I wrapped up my term as the 87th President of the Michigan Jaycees last night and this is what I said in my farewell address to the greatest young persons organization in the world.
“Michigan Jaycees! What do we do?
That’s right … WE BUILD LEADERS!!!
Before I begin my remarks in full this evening, please allow me to recognize a number of people who have made, not just this weekend’s convention, but my entire term as your 87th President possible. In a way, let me introduce you to the very talented people who make up the band, by beginning with the 2011 MIJC Board of Directors. I have been so honored to serve with some of the most talented and courageous leaders in the history of our organization. It is this group of people who had the courage to tackle some very tough issues this year and they led the change that we experienced in 2011. Thank you for serving with me and for your dedication to the Jaycees and more importantly your friendship.
I want to thank a group of people, whose club I finally get to join in a few moments, the MIJC Past Presidents. 86 of you have walked these steps before me and each of you, in ways you probably don’t even realize have helped me this year. To Scott Greenlee, Gerry Boik, Mike Harris, Tim Royle, Jeffrey Paul Smith, Cindy Tomaszewski, Fay Poissant and all of the others. Whether it’s being there to help me as Luthy Judges, or providing a great example of the grace necessary to fulfill the duties of this office by having the Courage to Change, or answering a question that I might have about what our Institute is doing, or if it’s to remind me that it’s OK to believe that the Sky’s the Limit (something I didn’t forget about this time), you made it possible for me to serve as #87. Thank you for everything that you’ve done.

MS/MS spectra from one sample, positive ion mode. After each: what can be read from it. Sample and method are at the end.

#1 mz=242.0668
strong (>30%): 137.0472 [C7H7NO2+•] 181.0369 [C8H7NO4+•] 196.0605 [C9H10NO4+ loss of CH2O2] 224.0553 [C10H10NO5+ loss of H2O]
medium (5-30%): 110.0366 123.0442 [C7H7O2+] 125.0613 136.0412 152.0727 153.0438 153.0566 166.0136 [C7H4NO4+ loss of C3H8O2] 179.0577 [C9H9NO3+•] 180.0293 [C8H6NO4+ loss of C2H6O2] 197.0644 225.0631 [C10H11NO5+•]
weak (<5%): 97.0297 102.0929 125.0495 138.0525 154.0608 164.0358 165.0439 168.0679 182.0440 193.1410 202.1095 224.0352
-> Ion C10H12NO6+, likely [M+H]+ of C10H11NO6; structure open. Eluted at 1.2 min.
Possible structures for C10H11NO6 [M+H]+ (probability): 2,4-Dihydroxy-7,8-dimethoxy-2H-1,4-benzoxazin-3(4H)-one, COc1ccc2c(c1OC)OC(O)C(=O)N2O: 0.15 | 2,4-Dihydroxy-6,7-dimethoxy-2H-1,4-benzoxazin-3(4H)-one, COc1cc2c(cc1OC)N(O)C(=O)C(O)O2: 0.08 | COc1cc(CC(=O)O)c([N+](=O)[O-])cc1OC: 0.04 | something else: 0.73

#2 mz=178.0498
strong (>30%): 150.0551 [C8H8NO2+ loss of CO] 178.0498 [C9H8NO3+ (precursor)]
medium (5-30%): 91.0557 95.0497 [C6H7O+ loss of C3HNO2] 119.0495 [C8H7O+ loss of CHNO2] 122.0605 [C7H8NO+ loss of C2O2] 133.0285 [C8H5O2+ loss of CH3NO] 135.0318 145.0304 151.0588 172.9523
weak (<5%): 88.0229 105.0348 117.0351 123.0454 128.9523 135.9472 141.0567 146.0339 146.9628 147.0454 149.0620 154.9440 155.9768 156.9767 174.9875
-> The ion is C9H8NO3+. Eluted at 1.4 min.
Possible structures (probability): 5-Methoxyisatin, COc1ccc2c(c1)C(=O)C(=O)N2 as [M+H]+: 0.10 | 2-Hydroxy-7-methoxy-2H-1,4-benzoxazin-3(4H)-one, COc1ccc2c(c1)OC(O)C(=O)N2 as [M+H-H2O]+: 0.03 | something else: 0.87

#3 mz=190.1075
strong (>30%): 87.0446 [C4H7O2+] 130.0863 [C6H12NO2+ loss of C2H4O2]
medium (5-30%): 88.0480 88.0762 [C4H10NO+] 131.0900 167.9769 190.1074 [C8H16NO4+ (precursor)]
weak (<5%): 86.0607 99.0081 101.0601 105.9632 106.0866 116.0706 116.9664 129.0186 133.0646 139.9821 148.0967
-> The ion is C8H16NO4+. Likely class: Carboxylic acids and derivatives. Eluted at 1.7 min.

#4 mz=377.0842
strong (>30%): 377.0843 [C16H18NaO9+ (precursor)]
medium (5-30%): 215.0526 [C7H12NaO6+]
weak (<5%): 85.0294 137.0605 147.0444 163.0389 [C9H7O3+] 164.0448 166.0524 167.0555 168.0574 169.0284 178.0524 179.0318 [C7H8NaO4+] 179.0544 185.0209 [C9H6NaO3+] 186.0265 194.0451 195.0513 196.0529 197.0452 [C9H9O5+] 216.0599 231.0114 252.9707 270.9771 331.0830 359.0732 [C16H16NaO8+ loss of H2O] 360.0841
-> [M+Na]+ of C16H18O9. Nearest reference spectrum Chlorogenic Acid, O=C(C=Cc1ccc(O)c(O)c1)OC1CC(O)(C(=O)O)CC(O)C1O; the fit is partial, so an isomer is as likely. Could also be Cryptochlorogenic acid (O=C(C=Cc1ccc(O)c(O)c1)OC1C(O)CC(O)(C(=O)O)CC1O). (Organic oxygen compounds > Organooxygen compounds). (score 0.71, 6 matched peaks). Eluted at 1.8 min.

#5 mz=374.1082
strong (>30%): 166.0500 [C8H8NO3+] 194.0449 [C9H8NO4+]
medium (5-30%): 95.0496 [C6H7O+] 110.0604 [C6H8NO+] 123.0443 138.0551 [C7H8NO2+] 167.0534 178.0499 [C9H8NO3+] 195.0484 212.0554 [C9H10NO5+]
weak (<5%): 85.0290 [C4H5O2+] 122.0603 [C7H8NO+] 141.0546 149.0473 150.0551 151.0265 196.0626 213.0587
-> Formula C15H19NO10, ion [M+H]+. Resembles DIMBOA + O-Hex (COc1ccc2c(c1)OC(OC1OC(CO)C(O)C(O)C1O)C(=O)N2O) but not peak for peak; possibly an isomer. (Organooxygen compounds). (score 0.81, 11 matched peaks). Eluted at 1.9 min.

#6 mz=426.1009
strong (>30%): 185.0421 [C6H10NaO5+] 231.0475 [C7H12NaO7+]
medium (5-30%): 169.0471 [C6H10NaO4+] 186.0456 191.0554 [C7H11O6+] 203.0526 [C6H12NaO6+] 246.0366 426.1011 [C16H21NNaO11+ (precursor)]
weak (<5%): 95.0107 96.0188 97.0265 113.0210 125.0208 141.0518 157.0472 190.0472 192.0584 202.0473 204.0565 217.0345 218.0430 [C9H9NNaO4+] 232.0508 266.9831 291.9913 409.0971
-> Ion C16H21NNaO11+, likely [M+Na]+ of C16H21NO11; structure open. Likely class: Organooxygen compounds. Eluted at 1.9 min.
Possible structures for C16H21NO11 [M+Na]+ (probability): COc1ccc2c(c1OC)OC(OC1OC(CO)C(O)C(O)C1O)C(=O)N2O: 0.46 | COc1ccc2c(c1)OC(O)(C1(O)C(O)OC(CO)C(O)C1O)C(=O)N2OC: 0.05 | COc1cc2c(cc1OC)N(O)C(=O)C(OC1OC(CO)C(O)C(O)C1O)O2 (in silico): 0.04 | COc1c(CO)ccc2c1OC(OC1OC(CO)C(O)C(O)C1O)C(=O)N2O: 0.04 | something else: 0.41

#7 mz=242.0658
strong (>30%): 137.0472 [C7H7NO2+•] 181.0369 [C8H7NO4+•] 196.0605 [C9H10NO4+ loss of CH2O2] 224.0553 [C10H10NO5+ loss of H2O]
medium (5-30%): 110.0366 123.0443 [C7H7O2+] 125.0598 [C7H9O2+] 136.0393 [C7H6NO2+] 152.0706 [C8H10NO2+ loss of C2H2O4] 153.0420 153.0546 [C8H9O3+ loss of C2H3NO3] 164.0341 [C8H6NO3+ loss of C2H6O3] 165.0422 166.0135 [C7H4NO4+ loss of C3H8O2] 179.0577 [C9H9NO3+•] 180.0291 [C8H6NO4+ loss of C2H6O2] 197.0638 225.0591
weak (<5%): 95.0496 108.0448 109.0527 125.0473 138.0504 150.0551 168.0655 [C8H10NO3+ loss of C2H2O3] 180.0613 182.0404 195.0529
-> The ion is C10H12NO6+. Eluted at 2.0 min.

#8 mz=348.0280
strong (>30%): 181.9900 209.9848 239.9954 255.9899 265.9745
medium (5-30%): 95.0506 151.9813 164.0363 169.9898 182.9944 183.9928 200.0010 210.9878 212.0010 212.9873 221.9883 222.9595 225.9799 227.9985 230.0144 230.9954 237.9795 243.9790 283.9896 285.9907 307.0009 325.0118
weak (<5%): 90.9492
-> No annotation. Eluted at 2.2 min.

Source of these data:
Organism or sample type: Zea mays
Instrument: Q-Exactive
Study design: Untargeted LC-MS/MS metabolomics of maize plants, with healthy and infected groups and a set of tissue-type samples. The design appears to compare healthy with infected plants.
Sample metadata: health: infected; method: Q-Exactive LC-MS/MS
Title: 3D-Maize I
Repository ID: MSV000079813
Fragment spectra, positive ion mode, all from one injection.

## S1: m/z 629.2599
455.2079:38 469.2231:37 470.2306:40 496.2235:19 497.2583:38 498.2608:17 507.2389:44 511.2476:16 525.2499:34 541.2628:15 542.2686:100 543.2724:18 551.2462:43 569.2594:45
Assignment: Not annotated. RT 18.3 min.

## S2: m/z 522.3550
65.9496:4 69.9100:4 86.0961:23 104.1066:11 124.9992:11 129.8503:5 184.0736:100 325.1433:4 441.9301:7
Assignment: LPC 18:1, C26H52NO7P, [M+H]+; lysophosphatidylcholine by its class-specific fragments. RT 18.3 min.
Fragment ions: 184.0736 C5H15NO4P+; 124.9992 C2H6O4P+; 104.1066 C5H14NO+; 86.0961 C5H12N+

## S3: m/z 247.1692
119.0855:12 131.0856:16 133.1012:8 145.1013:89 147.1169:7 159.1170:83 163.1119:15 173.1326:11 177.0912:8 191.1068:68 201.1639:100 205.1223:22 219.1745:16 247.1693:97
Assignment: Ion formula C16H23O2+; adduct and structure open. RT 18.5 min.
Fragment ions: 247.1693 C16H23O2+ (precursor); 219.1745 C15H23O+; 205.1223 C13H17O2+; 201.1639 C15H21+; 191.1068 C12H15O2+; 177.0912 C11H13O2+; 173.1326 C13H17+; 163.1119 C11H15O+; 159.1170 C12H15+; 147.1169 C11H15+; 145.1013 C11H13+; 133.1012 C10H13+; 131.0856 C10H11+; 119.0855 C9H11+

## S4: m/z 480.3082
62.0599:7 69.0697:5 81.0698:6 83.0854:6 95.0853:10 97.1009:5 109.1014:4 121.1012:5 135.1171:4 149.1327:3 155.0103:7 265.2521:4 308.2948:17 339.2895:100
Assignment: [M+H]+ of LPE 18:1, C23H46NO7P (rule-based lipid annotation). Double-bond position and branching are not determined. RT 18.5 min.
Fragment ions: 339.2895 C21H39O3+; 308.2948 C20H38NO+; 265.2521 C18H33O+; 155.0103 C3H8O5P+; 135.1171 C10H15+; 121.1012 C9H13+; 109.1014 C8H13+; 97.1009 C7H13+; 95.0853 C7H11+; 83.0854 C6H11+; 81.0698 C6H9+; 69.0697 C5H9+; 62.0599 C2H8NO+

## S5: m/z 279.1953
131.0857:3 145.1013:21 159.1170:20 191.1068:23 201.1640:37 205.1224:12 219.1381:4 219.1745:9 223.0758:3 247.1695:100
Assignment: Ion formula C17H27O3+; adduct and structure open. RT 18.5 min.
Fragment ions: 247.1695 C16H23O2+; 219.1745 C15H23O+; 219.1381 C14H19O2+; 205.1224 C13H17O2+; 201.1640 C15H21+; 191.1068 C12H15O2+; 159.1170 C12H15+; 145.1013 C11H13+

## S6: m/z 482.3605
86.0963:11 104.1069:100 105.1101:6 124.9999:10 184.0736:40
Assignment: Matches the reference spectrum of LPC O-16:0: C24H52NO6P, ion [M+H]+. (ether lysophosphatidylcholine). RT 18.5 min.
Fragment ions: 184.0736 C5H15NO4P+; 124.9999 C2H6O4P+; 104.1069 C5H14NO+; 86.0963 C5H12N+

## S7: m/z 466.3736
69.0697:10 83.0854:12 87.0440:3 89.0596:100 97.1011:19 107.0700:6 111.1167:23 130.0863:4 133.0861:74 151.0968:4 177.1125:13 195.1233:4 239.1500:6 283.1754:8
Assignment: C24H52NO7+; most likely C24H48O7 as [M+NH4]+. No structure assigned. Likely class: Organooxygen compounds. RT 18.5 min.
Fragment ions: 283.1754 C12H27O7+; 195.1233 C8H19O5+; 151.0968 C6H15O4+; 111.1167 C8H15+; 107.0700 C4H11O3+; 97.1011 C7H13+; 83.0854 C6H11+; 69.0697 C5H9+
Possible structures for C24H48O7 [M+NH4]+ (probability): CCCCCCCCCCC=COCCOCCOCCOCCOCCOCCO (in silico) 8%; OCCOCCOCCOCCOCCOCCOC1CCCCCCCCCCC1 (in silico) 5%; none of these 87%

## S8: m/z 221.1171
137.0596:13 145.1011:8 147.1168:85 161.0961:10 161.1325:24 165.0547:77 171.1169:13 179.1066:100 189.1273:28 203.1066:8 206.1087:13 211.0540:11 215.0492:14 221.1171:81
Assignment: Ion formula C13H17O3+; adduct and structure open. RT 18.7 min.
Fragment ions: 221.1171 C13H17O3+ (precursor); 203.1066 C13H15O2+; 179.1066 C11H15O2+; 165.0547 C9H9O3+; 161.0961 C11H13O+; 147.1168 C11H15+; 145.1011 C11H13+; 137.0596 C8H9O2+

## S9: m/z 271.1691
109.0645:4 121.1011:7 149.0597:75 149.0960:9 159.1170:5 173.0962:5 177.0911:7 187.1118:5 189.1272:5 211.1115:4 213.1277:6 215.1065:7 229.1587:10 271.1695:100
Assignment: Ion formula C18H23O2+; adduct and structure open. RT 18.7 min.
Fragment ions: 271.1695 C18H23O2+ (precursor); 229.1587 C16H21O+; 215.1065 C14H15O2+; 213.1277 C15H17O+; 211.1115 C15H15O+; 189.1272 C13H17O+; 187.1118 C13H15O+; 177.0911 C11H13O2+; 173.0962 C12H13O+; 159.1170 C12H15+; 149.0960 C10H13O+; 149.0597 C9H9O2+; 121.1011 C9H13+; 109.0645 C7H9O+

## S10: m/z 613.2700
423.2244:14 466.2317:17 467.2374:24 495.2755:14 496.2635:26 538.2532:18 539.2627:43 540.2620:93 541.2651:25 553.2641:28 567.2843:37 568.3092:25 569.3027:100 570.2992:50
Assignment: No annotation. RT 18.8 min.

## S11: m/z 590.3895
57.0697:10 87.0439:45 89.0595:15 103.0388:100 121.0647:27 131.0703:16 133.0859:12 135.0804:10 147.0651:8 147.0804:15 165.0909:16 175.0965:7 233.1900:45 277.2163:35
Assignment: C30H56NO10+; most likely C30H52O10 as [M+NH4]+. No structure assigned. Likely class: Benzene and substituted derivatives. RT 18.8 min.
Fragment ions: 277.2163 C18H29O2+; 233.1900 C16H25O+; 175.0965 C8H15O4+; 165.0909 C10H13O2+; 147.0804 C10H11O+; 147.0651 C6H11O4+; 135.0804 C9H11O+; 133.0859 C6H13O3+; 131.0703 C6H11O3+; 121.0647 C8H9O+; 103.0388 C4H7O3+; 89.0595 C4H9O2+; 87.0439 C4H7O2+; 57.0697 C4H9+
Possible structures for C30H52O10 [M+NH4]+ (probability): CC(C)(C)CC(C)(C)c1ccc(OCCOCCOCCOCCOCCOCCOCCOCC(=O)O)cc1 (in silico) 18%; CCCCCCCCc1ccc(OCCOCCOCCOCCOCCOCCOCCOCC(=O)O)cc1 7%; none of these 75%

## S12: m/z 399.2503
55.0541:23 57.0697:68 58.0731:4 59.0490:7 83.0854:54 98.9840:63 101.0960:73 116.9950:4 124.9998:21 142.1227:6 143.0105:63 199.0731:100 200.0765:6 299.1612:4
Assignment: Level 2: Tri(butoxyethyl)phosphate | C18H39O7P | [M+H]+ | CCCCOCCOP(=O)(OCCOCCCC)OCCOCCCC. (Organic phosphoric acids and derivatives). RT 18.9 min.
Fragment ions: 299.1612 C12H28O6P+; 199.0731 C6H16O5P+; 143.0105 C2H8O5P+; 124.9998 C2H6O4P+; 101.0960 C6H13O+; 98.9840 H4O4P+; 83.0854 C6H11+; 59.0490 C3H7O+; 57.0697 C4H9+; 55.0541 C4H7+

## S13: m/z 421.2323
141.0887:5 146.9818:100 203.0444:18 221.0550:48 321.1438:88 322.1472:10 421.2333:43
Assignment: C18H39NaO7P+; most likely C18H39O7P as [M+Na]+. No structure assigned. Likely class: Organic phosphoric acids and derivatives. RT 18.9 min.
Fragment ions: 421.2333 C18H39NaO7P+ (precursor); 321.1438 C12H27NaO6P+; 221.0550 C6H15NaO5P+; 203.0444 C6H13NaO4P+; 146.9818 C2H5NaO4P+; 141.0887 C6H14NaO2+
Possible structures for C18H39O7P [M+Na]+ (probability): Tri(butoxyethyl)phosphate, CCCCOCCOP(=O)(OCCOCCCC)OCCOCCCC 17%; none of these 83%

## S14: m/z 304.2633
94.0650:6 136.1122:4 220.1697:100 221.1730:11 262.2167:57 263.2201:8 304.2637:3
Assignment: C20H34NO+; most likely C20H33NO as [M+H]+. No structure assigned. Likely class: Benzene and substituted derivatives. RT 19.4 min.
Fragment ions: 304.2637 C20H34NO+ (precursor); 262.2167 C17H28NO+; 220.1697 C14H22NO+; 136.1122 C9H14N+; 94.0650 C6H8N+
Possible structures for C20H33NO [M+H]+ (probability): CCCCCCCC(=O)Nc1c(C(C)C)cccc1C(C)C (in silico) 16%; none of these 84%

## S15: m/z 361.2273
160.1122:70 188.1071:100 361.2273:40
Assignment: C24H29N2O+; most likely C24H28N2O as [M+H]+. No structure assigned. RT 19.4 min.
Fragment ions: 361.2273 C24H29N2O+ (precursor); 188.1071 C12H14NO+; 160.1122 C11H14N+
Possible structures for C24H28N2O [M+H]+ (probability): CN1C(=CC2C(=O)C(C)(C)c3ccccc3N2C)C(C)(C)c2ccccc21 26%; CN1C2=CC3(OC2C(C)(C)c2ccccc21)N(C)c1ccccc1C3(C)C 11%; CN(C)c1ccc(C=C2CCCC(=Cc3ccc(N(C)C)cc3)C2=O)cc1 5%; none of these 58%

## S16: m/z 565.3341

I want to thank my good friend Adam Bonarek and the entire PA team of Adam Nelson, Jenny Dukarski, Laura Stimpson, and Allie Gannon. You are the folks who not only had the imagination to make our convention presentations something that should be in the movies, but you had the knowledge and the courage to make it happen. Congratulations on 4 wonderful events and thank you so very much for making it happen. Oh, and Bonarek, don’t forget that the new EVP Mark Garrison is supposed to buy you your first drink now that you’re a free man and no longer beholden to me!
And friends, let’s give our production team of DJ Padre AJ and JPS another round of applause for the wonderful videos and the work they’ve done here too.
You know, while it may seem that all eyes are on the State President, there are just as many that look back at the President’s home chapter. There is a great responsibility that is placed on the shoulders of the chapter that shares the President with 42 other chapters. Sometimes, it pretty darn heroic to do so. I want to tell my Kalamazoo Jaycees, my Kazay Jays that you have been great this year. You’ve made me proud. You’ve taken care of the First Family while I’ve been away from home and I can’t thank you enough for that support. You have once again proven it true that the Jaycee Creed does indeed end with the words, “Kalamazoo Jaycees!”
Lastly, I want to thank the First Family. To Niki, Alex, Cristiana, my parents and my Mother-in-law. You have made it possible for me to spend so much time away from home, constantly traveling and missing school concerts, drum wars, basketball games, soccer games, and carnivals. Thank you for believing in my dream and I hope you know that Dad gets to come back home now and I’ll make up for all the lost time.
You know George Washington, in his Farewell Address, gave 51 pieces of advice to the nation. It took just over 50 years for the country to follow through on all of his recommendations. Now, don’t worry there are no “Golden Nuggets” tonight, I don’t have 51 pieces advice because that might the final straw that sends EVP Adam into the loony bin. I only have 3 and I expect that like Washington, it will take a few years for some of these to see your follow through but I can tell you that if you do you will have success upon success upon success in your Jaycee careers and in life.
And yes, two of these come from The West Wing.